• Amazon DynamoDB doesn't do strong type checking (there is typing, but it's relatively limited), so depending on your language you may have to expend some effort to properly map an Amazon DynamoDB object to a programmatical entity.
  • Depending on how much need you have for Amazon DynamoDB's performance, it can be a major pain to maintain... especially if you also have a relational database. In my current project, we utilize Amazon DynamoDB alongside PostgreSQL and entities live in one, the other, or both as appropriate. Synchronizing the database is a pain point.
Jordan Bayles profile photo
  • Failover Replicas
  • Data Consistency
prakash ps profile photo

Likelihood to Renew

Amazon DynamoDB7.8
Based on 15 answers
Many of our projects are too small to fully appreciate the value of Amazon DynamoDB. I would be enthusiastic if I felt the use case warranted Amazon DynamoDB, otherwise it's just a major pain.
Jordan Bayles profile photo
Redis9.2
Based on 10 answers
I am keen to explore redis even more as it offers a lot more that what I have used it so far for. I am more keen to explore the data types that it offers and how they can help me improve my code.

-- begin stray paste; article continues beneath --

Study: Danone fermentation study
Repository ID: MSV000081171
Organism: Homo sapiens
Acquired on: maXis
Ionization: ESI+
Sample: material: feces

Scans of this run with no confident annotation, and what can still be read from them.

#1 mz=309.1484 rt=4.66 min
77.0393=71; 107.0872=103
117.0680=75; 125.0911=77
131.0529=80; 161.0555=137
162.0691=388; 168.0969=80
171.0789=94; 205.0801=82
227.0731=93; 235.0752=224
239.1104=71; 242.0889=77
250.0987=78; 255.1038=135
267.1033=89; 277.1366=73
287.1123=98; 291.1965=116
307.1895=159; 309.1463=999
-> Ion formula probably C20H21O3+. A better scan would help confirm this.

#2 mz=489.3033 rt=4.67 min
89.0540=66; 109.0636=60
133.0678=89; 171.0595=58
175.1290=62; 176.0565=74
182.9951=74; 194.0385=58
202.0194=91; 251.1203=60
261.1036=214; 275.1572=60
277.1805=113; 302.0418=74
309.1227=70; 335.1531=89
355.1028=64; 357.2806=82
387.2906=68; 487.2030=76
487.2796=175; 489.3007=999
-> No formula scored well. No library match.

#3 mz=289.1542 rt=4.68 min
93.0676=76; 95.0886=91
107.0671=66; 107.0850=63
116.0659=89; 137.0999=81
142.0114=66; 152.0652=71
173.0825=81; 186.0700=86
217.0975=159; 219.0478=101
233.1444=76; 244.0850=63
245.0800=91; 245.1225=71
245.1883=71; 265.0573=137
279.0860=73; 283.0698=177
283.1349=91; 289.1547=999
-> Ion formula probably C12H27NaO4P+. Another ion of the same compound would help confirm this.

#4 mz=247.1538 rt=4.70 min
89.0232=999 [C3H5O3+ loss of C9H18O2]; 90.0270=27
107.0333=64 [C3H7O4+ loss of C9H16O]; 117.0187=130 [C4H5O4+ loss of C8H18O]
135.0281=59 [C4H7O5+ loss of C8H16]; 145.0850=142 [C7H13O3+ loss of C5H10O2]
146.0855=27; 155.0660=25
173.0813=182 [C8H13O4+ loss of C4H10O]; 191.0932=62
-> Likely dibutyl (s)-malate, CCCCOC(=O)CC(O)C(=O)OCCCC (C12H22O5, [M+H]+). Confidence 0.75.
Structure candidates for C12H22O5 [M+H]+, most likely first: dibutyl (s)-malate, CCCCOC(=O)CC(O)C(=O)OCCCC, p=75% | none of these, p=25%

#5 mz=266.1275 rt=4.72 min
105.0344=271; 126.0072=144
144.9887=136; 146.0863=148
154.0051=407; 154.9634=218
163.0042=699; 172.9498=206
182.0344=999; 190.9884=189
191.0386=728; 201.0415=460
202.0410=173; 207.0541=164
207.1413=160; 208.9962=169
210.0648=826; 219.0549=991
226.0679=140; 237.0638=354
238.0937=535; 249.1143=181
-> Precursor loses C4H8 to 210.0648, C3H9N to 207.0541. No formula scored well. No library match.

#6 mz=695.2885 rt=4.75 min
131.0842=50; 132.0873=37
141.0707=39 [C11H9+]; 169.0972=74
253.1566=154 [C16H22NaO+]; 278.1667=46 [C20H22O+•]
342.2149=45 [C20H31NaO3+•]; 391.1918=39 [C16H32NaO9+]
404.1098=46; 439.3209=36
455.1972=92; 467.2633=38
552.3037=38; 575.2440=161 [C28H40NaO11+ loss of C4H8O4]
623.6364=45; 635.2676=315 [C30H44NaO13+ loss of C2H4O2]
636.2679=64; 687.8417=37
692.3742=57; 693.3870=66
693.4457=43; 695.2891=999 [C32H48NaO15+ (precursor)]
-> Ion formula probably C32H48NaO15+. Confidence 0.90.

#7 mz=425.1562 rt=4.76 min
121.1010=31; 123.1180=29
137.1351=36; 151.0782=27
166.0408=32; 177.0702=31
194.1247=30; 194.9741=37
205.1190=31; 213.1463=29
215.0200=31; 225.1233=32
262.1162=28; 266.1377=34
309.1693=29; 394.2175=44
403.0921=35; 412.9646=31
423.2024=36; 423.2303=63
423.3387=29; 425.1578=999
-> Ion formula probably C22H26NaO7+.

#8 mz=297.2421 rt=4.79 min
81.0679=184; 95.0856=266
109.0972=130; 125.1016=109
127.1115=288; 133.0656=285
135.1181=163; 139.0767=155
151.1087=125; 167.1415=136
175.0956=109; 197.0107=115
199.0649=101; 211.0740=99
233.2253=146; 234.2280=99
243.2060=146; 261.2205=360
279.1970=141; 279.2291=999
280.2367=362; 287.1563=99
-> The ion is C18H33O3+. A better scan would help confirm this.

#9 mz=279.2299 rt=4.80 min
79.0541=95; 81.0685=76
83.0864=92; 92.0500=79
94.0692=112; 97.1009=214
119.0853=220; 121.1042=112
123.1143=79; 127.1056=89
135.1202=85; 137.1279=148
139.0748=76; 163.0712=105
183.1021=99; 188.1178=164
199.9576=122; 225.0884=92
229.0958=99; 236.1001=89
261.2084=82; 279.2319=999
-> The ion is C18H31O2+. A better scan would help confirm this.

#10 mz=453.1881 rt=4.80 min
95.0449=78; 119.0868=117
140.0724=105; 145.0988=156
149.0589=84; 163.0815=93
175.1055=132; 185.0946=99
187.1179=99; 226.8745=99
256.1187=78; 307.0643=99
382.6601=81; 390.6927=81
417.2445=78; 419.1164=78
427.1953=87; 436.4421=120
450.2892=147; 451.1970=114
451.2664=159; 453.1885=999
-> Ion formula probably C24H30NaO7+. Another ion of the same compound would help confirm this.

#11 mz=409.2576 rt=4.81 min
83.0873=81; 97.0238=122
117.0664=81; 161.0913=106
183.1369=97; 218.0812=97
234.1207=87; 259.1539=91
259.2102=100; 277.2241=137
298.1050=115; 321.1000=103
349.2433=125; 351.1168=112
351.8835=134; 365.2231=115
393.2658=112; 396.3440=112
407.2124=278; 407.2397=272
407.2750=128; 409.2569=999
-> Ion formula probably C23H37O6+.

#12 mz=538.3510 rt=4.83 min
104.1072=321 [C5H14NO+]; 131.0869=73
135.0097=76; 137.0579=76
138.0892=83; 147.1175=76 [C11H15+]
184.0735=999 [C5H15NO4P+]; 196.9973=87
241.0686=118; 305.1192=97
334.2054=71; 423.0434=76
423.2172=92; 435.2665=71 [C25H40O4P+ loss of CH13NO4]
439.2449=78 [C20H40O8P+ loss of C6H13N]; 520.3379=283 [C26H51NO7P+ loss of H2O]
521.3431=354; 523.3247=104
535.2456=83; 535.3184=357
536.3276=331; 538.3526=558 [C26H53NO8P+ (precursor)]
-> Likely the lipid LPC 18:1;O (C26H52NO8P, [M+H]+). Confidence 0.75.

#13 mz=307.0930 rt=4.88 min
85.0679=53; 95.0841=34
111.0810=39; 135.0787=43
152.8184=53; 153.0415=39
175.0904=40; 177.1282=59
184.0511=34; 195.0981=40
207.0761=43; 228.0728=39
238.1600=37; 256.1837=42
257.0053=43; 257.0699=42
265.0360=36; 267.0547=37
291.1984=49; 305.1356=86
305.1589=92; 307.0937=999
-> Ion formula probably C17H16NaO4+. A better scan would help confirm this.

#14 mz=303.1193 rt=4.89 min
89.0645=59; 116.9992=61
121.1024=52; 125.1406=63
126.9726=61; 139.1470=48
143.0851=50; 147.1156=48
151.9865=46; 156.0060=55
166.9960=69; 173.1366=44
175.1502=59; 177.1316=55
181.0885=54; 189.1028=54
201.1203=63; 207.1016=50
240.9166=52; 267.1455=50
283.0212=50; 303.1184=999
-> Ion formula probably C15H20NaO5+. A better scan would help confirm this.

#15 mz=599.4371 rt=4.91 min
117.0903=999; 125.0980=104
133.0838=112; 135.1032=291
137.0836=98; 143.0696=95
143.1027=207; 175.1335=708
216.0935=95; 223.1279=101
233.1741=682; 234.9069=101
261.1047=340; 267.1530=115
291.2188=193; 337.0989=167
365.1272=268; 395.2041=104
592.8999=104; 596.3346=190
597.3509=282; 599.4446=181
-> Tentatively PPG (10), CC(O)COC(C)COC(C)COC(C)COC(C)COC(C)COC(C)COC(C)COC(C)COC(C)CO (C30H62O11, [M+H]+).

No photo available

Usability

No score
No answers yet
No answers on this topic
Redis9.0
Based on 1 answer
Redis has been around for very long and it is good at what it does. It proved to be very valuable in my use case for interfacing between two applications with very little code as it has drivers for almost every language out there and the community support is really good.
No photo available

Alternatives Considered

Amazon DynamoDB is a strong contender for an enterprise NoSQL database. We chose Amazon DynamoDB due to:
  1. easy inclusion in our AWS architecture
  2. fast performance with no setup
  3. appropriate balance of object retention and speed compared to other databases available in AWS
Jordan Bayles profile photo
Redis is definitely the more established one among the two and it has been here for a while so it has better support and documentation and obviously more stable than CouchDB; also at the time I started, CouchDB was just starting out and didn't gain much popularity like it has now
No photo available

Return on Investment

  • We were able to achieve our goal using Amazon – store every single email our system that has ever been sent in fluid database for long term recover without significantly impacting query times at scale.
  • We have been unable to effectively add additional features using the data set because of the pricing structure and incurred cost involved with performing repeated scans over the dataset.
Justin Schroeder profile photo
  • It was worth it. Got the job done fast and accurately.
  • No complaints whatsoever. I don't plan to explore other alternatives anytime soon.
No photo available

Pricing Details

Amazon DynamoDB

General
Free Trial
Free/Freemium Version
Premium Consulting/Integration Services
Entry-level set up fee?
No
Additional Pricing Details

Amazon DynamoDB More Information

Redis

General
Free Trial
Free/Freemium Version
Premium Consulting/Integration Services
Entry-level set up fee?
No
Additional Pricing Details

Redis More Information